Shane Smith 40:56
that is a fascinating question. And I'm really glad that I'm really glad that you asked it. So one. So one of the things that I did in the very beginning, it was kind of a self assessment on myself, and I realized, again, that my one of my weakest points was was selling I, as much as I like to financially model and show the number is selling, it has never ever been something that's natural. For me. That being said, just kicked off this firm, I need to go sell, right. So I went to the training, talk with a lot of people had a lot of mentorship. And one of the things I wished I had learned earlier in my journey, specifically about five months earlier. Was that wasn't authentic to me. And when I realized that, I, I also realized that I could sell if you will, by being authentic. And you know, a real a real example. Real example I'll leave you with is yesterday, somebody reached out to me, we we, over the weekend, weirdly. and schedule a call. This person is nowhere to be found. You know, I have Sales Navigator and all this. No idea who or where they are I know them now. Yeah. Although, out of the blue, and it was a person in customer experience, that similar scenario learning a lot, a lot of different things going on. And we had a half an hour call that went about and I don't know, an hour and a half. And it was a great call. Hey, hi. I highly enjoyed it at the end of the call with no pretense. Shame, what are the packages that you offer? I'd really like to work with you. Yeah, I didn't sell. I didn't sell you know, and and that. That has been my my typical kind of funnel inbound. And by being authentic and being able to jump on the phone, and like, I just want to help you. I just want to help you. Like there was a, there is a limit, right? And I think most people realize that, although approaching it from the heart and authentically is been the way that I guess you could say I sell
Max Matson 43:49
Yeah, yeah. Right on. No, I think that's a great, that's a great lesson, right? Like, I hope that people listening who are also sales lovers. take that to heart because I do think that there's so much to be said for just showcasing your abilities through your words and actions, right, as opposed to writing a sales pitch.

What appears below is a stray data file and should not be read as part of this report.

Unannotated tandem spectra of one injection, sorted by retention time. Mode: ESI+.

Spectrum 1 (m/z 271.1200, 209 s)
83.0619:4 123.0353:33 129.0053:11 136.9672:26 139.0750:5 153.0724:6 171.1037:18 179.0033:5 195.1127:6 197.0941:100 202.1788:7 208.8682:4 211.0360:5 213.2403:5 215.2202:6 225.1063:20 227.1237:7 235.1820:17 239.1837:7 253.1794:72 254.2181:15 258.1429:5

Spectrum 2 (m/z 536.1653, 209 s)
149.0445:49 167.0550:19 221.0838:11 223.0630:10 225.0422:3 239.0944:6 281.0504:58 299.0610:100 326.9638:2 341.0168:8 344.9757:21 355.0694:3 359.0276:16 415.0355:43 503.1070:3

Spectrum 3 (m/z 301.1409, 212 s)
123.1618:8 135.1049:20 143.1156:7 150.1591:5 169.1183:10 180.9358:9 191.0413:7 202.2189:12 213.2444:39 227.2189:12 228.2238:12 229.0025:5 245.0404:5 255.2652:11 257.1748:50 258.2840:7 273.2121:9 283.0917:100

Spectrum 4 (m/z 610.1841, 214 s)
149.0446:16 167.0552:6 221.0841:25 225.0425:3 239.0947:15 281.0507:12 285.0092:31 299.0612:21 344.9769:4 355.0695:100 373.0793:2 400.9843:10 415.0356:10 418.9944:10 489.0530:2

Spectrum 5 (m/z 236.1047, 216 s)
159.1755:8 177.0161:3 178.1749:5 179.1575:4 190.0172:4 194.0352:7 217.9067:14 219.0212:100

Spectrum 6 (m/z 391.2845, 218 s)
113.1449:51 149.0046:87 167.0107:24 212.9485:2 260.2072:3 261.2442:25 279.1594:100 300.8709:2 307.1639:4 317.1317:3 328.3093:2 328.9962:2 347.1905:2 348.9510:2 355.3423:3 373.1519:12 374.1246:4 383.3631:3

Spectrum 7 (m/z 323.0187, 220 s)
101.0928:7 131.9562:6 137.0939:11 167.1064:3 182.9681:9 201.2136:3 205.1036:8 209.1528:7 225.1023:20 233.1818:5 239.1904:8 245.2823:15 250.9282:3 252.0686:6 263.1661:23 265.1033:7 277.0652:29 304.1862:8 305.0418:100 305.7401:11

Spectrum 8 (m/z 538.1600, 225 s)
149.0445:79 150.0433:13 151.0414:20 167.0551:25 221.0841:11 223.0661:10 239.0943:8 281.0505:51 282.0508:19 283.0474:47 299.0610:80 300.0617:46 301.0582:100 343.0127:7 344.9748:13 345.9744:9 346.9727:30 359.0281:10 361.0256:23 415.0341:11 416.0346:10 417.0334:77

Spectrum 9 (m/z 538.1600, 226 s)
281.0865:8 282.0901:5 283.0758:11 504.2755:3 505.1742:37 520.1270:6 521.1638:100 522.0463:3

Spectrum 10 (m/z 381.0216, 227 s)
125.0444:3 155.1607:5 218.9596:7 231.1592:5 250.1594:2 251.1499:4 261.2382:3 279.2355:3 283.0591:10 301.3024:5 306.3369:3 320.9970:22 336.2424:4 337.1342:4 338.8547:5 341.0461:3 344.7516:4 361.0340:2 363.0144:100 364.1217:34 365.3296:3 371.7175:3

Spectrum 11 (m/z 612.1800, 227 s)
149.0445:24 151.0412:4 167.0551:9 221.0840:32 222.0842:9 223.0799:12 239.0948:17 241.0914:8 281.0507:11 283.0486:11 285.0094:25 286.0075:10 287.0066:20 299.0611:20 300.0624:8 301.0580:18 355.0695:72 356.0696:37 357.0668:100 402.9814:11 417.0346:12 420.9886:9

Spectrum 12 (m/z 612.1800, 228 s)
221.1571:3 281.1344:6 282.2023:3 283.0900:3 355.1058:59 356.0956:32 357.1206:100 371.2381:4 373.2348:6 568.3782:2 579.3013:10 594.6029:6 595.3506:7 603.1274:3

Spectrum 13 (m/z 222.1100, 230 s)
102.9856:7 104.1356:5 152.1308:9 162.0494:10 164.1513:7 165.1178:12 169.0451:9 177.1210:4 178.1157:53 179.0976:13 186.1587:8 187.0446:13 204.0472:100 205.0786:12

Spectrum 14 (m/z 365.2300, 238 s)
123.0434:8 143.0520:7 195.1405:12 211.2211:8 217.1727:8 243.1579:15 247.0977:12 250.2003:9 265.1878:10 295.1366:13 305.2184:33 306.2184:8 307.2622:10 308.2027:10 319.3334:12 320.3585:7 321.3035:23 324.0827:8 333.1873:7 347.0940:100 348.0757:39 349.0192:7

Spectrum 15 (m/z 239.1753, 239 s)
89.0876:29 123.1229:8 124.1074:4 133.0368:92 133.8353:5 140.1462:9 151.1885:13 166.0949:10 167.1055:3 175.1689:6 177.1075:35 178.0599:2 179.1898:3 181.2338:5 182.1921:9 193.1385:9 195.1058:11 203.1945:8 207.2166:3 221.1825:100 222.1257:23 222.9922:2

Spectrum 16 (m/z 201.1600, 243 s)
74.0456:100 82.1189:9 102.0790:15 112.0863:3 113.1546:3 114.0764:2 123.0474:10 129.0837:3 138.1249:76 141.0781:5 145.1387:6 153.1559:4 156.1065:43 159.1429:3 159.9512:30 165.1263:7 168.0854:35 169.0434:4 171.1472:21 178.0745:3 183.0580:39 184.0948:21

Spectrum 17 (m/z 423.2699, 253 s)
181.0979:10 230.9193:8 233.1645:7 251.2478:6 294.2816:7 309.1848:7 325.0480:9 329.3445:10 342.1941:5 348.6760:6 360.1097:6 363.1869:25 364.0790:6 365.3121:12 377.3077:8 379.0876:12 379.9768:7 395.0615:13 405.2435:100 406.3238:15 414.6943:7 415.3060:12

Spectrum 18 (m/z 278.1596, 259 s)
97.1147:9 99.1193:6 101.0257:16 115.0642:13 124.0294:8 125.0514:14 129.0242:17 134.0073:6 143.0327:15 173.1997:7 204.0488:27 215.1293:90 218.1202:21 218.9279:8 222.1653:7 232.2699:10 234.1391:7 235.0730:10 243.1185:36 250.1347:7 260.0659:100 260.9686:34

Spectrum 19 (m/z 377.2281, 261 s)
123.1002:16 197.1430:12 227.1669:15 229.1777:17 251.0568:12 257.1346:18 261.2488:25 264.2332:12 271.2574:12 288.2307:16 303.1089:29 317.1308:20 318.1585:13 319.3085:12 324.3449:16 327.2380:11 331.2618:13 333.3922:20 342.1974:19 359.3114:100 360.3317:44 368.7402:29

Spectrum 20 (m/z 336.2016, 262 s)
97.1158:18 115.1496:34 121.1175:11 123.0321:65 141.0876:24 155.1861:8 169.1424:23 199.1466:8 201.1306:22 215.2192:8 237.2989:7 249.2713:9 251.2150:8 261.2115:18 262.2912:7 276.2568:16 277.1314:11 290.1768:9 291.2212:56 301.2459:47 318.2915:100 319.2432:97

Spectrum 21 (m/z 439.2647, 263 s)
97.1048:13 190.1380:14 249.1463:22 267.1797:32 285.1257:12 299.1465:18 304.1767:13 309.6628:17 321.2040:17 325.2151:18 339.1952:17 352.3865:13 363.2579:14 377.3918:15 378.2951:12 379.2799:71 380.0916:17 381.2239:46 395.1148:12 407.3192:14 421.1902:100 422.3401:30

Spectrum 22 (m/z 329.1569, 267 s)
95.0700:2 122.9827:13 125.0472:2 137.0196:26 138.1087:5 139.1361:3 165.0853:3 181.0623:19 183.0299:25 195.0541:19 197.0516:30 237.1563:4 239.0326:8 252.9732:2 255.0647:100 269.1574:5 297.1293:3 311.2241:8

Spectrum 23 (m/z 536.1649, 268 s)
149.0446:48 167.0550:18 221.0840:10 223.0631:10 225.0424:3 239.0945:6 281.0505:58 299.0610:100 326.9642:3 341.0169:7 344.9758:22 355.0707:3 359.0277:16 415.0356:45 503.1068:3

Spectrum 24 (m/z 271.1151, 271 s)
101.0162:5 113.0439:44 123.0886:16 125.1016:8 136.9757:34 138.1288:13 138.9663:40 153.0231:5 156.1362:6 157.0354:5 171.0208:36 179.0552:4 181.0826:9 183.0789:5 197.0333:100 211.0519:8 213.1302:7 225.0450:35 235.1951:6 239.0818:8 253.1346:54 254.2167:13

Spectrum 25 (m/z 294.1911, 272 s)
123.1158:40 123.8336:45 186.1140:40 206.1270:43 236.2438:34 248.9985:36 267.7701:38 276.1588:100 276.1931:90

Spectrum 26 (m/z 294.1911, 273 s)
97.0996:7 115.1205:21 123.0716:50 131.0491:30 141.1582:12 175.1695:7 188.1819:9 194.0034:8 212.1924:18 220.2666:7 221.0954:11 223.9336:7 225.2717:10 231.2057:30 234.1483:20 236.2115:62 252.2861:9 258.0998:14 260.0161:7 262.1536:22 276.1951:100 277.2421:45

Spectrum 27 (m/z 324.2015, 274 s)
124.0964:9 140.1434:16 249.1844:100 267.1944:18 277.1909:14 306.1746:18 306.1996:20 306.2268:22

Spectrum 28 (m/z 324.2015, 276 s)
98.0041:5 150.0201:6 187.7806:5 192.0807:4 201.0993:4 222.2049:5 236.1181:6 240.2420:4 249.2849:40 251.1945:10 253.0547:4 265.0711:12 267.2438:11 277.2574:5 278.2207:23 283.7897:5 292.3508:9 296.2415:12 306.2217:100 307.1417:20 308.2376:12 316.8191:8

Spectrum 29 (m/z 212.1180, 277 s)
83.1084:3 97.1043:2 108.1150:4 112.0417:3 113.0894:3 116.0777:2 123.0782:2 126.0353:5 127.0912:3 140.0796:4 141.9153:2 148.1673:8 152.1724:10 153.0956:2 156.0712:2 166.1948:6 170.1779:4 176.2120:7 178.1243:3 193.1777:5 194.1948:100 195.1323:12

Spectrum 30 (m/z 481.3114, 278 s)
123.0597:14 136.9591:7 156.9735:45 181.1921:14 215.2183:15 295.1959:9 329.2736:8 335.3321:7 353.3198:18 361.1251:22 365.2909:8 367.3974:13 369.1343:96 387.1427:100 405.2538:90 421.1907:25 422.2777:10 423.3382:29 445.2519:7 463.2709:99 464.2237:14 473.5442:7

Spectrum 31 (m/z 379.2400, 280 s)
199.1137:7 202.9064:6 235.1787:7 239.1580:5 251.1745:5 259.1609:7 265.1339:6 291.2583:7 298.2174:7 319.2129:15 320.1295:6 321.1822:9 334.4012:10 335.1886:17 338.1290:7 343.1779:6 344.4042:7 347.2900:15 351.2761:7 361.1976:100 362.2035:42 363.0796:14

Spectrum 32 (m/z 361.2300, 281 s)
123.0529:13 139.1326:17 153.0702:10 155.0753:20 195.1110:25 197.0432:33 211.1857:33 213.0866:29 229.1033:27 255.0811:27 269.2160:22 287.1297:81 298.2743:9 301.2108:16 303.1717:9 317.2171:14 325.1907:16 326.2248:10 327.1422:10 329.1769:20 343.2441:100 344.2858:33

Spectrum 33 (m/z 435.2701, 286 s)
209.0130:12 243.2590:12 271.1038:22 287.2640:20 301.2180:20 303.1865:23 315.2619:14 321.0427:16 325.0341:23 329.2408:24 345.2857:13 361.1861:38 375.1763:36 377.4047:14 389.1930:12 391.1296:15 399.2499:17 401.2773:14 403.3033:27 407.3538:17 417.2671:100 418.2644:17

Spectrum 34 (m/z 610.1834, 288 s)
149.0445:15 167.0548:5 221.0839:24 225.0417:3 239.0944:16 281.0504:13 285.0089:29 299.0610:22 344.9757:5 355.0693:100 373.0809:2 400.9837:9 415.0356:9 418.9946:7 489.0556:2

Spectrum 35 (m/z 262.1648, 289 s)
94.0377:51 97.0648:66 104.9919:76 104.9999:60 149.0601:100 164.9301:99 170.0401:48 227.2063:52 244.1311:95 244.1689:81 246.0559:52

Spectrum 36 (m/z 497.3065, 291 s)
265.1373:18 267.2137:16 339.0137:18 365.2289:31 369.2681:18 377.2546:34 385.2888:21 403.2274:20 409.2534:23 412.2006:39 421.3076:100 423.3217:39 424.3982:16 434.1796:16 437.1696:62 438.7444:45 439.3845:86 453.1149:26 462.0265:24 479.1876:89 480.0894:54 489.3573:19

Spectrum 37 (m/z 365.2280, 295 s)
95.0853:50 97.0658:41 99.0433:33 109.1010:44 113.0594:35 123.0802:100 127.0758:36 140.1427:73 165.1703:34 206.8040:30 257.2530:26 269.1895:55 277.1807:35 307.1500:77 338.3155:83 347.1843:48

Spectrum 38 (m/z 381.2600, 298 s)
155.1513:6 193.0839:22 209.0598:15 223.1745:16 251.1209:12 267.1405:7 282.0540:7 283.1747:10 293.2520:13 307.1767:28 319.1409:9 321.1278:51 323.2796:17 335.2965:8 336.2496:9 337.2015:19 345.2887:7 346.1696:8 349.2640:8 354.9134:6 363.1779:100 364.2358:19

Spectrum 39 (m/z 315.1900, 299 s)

Shane Smith 44:07
It really is. And I realized that there are there are different sides to this. This thought one of the earliest pieces of advice that I got was give away everything. Give away everything I can come in with that support readiness assessment, I can tell you what's wrong and and or what maybe you should be doing and these other things. You can also go on Google for almost anything and find almost anything and an AI my Lord. You can do it. So so that information in of itself isn't particularly valuable. Having that information and saying oh crap, how do I do this? That's where the value is. Right? So I'm in the giveaway everything I can camp. And you know so far it's worked out
Max Matson 45:00
Awesome. No, I love that. I love that. Oh, Shane, this has been an absolute pleasure. Is there anything you want to leave people with?
Shane Smith 45:08
You know, the only thing I would say is or a couple things I would say is thank you. I appreciate everyone listening and thank you, Max as well. Oh, my pleasure. You know, if you're interested, I'm on LinkedIn. I post almost all the time, Shane Smith, or look up ever radix or website ever radix.com. So
Max Matson 45:29
Shane Smith 45:31
And don't be shy. I'm not going to sell you because I can't.
Max Matson 45:33
Yeah, you've heard Awesome. Well, Shane, thank you again. This has been so much fun.
Shane Smith 45:42
My absolute pleasure. Thank you so much. Thank you